James Madison University
Former names
State Normal and Industrial School (1908–1914)
State Normal School for Women at Harrisonburg (1914–1924)
State Teachers College at Harrisonburg (1924–1938)
Madison College (1938–1977)
Motto"Knowledge is Liberty"[1]
TypePublic research university
EstablishedFebruary 29, 1908; 116 years ago (1908-02-29)
Academic affiliations
Endowment$154.7 million (2021)[2]
Budget$628 million (2020)[3]
PresidentJonathan R. Alger
Academic staff
1,463 (2022)[4]
Students22,224 (2022)[4]
Undergraduates20,346 (2022)[4]
Postgraduates1,878 (2022)[4]
Location, ,
United States
CampusSmall City, 721 acres (2.92 km2)
Other campuses
NewspaperThe Breeze
Colors  Purple
Sporting affiliations
MascotDuke Dog

James Madison University (JMU, Madison, or James Madison) is a public research university in Harrisonburg, Virginia. Founded in 1908 as the State Normal and Industrial School for Women at Harrisonburg, the institution was renamed Madison College in 1938 in honor of President James Madison and then James Madison University in 1977.[6] It has since expanded from its origins as a normal school and teacher's college into a comprehensive university. It is situated in the Shenandoah Valley, just west of Massanutten Mountain.


James Madison, the university's namesake, by John Vanderlyn (1816)
Woodrow Wilson Hall, the centerpiece of the JMU quadrangle.

Founded in 1908 as a women's college, James Madison University was established by the Virginia General Assembly. It was originally called The State Normal and Industrial School for Women at Harrisonburg. In 1914, the name of the university was changed to the State Normal School for Women at Harrisonburg. At first, academic offerings included only the equivalent of technical training or junior college courses, but authorization to award bachelor's degrees was granted in 1916. During this initial period of development, the campus plan was established and six buildings were constructed.[7]

The university became the State Teachers College at Harrisonburg in 1924 and continued under that name until 1938 when it was named Madison College in honor of James Madison, the fourth President of the United States, whose Montpelier estate is located in nearby Orange, Virginia. In 1977, the university's name was changed again to James Madison University.[7]

The first president of the university was Julian Ashby Burruss. The university opened its doors to its first student body in 1909 with an enrollment of 209 students and a faculty of 15. Its first 20 graduates received diplomas in 1911.[7]

In 1919, Burruss resigned the presidency to become president of Virginia Polytechnic Institute. Samuel Page Duke was then chosen as the school's second president. During Duke's administration, nine major buildings were constructed.[7] Duke served as president from 1919 to 1949.

In 1946, men were first enrolled as regular day students. G. Tyler Miller became the third president in 1949, following Duke's retirement. During Miller's administration, from 1949 to 1970, the campus was enlarged by 240 acres (0.97 km2) and 19 buildings were constructed. Major curriculum changes were made and the university was authorized to grant master's degrees in 1954.[7]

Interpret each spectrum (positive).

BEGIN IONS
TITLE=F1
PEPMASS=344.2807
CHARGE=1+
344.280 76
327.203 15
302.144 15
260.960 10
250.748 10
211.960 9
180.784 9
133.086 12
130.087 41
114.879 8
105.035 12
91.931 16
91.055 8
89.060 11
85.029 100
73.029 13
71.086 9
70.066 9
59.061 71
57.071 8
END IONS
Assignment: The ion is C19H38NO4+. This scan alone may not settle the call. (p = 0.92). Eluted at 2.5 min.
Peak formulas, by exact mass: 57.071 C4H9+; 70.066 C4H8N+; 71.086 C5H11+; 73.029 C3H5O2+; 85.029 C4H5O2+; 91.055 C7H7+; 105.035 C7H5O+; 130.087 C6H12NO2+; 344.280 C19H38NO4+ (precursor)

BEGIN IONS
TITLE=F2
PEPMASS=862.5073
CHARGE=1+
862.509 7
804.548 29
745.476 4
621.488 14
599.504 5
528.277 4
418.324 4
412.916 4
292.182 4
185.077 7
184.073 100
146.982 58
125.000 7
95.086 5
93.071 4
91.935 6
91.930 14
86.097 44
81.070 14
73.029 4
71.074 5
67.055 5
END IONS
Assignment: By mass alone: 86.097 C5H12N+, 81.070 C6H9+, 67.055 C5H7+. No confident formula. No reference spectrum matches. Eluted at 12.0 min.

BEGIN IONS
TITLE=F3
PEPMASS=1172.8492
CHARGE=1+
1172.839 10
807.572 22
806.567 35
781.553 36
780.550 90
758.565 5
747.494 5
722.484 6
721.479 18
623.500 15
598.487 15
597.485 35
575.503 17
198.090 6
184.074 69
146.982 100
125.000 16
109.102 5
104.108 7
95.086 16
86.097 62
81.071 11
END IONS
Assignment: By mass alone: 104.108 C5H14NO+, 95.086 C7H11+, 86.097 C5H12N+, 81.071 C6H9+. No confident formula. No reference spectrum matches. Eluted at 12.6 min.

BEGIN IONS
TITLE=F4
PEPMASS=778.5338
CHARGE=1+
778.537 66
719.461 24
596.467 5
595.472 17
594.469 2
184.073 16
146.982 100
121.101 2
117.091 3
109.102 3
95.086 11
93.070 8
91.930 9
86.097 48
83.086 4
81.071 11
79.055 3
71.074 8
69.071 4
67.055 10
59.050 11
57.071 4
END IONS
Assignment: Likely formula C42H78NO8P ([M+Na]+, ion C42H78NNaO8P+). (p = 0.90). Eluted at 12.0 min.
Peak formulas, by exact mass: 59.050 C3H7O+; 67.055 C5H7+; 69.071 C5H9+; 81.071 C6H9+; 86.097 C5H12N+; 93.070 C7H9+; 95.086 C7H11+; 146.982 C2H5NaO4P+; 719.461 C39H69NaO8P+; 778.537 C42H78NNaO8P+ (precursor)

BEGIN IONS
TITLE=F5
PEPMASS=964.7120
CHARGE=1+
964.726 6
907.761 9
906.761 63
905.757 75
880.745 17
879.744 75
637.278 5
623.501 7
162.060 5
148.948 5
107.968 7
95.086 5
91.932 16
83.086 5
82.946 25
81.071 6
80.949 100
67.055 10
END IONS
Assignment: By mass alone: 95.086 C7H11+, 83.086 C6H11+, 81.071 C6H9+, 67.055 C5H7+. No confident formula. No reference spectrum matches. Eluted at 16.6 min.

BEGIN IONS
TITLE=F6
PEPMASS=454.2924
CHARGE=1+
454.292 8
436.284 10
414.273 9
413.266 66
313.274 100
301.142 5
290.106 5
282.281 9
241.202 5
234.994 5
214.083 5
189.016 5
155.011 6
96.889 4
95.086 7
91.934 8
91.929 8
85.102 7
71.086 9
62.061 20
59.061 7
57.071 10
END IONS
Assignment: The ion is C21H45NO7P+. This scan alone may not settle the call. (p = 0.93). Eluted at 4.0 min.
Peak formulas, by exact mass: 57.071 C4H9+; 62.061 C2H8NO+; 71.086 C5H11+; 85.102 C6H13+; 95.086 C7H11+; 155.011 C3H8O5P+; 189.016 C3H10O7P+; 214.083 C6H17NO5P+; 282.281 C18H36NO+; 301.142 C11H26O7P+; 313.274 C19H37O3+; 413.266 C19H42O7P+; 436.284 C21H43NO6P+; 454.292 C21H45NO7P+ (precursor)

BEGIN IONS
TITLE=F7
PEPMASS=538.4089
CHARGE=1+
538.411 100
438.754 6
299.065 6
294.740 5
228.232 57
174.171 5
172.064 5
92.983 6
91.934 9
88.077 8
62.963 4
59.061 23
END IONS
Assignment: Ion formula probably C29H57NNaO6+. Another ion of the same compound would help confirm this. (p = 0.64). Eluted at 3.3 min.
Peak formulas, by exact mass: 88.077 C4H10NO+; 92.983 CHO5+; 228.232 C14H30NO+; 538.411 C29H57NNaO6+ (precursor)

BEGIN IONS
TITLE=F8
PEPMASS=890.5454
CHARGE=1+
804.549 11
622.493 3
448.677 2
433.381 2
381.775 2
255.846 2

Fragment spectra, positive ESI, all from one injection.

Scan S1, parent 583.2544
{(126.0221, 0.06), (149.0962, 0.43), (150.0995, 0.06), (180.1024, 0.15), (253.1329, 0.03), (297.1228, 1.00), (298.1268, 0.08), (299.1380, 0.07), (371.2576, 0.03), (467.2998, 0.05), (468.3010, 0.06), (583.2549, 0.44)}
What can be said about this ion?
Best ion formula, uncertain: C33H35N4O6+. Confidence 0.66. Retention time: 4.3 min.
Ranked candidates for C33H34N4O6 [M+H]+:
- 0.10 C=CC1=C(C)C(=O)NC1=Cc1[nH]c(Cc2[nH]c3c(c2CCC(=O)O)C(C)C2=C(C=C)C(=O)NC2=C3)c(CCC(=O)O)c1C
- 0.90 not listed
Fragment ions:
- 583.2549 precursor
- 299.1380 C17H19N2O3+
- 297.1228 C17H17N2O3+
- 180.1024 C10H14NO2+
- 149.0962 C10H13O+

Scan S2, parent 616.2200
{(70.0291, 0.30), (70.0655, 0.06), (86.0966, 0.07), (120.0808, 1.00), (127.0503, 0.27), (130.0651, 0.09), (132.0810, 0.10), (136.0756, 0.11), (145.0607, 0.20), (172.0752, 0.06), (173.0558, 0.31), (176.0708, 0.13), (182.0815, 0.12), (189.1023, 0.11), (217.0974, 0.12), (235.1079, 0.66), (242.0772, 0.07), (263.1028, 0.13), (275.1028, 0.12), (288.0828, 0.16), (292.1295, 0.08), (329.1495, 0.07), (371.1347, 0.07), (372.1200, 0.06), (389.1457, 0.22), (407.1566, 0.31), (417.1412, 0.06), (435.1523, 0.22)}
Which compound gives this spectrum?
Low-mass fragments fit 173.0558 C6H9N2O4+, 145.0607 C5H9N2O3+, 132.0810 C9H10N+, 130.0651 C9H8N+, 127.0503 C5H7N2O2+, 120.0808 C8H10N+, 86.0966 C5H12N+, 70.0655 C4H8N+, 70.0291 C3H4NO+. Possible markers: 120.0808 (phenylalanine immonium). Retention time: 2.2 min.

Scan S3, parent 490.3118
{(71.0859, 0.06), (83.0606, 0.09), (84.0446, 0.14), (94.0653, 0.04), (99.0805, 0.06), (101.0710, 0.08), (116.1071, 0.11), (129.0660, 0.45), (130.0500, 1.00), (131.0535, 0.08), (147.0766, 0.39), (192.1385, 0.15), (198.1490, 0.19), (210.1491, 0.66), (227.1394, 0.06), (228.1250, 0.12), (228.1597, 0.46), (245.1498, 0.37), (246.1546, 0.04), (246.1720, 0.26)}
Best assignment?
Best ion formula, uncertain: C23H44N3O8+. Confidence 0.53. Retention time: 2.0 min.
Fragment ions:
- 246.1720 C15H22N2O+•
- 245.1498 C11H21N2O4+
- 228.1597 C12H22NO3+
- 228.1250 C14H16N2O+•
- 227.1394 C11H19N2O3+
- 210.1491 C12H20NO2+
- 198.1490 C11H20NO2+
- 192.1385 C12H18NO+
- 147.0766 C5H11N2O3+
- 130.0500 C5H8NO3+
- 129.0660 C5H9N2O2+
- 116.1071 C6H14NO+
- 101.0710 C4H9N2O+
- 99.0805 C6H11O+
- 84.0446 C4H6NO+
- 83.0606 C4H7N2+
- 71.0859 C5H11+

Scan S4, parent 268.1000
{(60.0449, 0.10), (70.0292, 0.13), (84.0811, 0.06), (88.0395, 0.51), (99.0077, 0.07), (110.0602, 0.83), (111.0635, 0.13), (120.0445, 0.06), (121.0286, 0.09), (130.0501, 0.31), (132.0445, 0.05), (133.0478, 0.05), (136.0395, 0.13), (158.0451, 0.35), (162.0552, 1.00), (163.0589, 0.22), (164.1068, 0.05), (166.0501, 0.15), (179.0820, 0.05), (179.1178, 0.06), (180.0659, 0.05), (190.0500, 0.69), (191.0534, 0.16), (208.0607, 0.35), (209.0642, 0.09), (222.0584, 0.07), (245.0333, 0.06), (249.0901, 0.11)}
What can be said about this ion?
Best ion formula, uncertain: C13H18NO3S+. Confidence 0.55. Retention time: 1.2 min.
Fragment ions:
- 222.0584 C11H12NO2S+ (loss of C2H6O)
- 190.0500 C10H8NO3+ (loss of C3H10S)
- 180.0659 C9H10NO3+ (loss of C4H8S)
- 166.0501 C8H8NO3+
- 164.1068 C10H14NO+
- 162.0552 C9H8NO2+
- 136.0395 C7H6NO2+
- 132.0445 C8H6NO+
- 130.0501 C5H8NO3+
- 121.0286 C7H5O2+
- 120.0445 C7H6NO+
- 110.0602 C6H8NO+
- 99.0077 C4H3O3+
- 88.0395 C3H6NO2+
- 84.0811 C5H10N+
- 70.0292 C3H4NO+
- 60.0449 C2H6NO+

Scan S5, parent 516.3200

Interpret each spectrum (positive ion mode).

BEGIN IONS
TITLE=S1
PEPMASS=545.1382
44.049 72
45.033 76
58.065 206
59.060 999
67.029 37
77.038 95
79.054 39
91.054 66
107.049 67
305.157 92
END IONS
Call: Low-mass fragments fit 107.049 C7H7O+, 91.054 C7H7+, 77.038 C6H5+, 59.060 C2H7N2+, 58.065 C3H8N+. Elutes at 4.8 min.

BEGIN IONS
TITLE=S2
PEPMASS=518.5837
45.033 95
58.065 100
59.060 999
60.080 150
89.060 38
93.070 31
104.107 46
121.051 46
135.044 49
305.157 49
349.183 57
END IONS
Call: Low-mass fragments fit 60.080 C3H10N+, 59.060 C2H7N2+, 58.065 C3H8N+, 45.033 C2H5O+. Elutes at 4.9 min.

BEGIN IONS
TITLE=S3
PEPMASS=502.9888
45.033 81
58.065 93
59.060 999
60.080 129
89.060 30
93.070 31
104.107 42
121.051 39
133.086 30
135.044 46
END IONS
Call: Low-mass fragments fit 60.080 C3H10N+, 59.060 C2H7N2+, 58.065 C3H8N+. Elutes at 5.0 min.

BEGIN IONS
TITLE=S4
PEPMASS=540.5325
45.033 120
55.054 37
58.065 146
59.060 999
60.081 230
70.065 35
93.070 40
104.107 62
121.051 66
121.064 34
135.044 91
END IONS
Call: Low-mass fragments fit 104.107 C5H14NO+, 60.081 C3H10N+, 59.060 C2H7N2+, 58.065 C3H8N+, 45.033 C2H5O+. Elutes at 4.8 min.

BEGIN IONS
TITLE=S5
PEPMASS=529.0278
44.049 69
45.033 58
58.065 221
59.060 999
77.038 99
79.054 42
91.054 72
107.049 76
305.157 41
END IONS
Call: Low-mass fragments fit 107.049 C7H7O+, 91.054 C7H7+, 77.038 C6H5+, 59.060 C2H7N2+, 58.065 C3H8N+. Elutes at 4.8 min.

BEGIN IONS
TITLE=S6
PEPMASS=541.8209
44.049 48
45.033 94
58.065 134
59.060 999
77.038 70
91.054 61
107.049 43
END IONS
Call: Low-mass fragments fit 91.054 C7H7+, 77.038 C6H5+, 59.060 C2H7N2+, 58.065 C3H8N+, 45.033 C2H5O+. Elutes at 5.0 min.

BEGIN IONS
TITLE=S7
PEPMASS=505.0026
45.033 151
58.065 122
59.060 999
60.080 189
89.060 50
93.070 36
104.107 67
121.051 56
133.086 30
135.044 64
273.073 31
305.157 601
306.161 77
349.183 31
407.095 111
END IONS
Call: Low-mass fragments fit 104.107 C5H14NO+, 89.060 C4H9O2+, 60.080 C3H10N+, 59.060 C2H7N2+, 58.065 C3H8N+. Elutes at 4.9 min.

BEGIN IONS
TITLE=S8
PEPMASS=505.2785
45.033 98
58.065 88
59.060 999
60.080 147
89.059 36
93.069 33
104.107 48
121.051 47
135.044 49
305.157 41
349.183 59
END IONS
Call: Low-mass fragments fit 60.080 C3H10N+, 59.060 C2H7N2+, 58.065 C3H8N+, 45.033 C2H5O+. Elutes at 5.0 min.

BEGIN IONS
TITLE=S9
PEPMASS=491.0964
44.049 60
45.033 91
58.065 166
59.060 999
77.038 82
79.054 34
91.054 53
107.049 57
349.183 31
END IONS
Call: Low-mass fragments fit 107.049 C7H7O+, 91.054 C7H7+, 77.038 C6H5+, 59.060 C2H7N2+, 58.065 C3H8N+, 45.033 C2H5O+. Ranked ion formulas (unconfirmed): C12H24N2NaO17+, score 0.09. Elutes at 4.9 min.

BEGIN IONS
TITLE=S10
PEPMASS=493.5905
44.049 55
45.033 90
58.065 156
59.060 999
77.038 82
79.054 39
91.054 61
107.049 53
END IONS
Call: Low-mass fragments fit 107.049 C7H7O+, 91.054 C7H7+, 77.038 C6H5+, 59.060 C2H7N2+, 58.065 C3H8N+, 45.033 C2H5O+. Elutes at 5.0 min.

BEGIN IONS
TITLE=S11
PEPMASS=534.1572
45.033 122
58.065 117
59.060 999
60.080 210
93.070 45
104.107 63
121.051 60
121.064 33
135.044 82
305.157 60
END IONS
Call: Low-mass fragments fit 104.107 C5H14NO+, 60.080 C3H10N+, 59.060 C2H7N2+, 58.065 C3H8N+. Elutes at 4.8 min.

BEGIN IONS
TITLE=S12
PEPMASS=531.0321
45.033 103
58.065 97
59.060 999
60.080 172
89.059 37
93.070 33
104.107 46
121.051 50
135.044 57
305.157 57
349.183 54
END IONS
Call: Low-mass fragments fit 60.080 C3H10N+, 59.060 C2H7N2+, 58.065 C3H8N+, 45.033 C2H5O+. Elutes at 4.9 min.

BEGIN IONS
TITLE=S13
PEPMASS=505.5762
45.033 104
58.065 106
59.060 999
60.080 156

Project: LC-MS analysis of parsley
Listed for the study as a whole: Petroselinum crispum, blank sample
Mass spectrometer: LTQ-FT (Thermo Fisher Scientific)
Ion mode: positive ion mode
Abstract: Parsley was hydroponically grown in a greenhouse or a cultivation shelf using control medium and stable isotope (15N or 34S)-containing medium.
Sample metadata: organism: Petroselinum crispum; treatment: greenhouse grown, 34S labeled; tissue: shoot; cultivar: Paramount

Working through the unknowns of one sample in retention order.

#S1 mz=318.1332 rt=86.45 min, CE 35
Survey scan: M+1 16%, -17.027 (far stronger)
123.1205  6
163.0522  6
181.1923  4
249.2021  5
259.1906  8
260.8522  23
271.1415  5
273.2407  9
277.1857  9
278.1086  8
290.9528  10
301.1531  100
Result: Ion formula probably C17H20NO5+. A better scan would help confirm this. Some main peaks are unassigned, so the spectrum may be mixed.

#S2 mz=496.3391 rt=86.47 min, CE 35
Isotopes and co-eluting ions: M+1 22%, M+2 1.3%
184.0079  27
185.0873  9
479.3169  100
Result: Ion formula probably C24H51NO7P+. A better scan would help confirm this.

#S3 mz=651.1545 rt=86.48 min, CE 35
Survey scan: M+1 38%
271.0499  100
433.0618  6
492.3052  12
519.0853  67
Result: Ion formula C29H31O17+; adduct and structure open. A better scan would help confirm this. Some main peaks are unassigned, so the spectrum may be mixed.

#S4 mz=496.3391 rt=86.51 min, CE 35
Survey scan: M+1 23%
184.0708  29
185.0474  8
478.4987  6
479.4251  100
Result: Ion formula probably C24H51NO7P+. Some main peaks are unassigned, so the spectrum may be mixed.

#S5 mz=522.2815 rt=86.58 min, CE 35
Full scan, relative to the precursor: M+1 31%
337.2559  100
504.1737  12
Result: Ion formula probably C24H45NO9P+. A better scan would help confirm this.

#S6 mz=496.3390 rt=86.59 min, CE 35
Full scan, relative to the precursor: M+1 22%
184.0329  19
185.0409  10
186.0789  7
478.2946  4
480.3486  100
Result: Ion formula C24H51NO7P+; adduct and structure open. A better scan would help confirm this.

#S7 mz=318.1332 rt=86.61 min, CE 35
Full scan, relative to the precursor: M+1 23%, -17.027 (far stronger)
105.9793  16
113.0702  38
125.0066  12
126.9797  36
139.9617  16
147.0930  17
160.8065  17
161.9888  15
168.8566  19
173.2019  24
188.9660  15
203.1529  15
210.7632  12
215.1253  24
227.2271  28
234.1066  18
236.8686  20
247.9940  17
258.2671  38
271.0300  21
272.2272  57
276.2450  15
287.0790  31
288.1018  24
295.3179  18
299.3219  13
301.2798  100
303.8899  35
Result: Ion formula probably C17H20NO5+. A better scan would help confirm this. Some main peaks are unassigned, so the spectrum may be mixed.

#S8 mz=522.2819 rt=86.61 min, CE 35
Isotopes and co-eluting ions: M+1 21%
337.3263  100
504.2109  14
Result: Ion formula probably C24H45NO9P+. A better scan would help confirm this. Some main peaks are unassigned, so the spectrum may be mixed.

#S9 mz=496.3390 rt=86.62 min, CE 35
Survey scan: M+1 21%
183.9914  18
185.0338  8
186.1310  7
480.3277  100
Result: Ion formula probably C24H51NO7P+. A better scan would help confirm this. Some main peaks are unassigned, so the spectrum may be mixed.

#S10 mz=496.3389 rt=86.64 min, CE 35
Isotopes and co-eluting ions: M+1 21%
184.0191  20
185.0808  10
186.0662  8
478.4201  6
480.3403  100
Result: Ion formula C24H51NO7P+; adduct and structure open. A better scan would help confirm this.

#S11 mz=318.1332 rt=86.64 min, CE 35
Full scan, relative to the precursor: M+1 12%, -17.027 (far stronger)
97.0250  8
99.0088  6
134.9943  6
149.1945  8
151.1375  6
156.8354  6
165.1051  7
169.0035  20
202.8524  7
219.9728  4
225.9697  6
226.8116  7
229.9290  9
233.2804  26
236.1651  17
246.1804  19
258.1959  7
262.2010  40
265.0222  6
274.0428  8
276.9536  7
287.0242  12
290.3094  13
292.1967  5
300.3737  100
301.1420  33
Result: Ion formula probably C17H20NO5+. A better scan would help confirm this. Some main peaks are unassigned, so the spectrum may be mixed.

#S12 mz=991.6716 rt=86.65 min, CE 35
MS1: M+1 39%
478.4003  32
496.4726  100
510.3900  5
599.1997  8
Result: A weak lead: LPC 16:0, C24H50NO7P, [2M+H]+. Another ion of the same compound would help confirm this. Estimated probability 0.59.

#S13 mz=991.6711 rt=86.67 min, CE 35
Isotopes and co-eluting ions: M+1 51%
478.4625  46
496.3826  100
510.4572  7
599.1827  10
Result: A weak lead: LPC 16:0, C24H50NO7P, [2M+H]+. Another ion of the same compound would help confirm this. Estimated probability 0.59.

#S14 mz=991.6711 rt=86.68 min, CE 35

Late 20th century

In 1966, by the action of the Virginia General Assembly, the university became a coeducational institution. Ronald E. Carrier, JMU's fourth president, headed the institution from 1971 to 1998. During his administration, student enrollment and the number of faculty and staff tripled, and national fraternities were seen on campus such as Tau Kappa Epsilon, Sigma Phi Epsilon, Alpha Chi Rho, Theta Chi, and others, doctoral programs were authorized, more than 20 major campus buildings were constructed and national publications recognized JMU as one of the finest institutions of its type in America. Carrier Library is named after him.[7]

21st century

Aerial view of campus from 1937, showing the original campus plan, prior to major expansions of the campus.
JMU c. 1920
Keezell Hall, home of the university's English and Foreign Language departments
Varner House
Walkway Towards the Quadrangle

During the first decade of the 21st century under Linwood H. Rose (JMU's fifth president), the university continued to rapidly expand, not only through new construction east of Interstate 81 but also on the west side of campus. In early 2005, JMU purchased the Rockingham Memorial Hospital campus just north of the main JMU campus for over $40 million. The hospital has since moved and JMU now occupies the site after having made substantial renovations to it.[8] In June 2005, the university expanded across South High Street by leasing the former Harrisonburg High School building from the City of Harrisonburg. In May 2006, the university purchased the property.[9] The sale was approved in June 2005 for $17 million.[10][11] The university named the old HHS building Memorial Hall.[12] The Rose Library opened on the east side of campus on August 11, 2008.

The rapid expansion of JMU's campus has at times created tension in the city-university relationship.[13] In 2006, the local ABC affiliate reported that the university had nearly doubled in size in the preceding 20 years,[14] including purchases of several local properties.[15][16]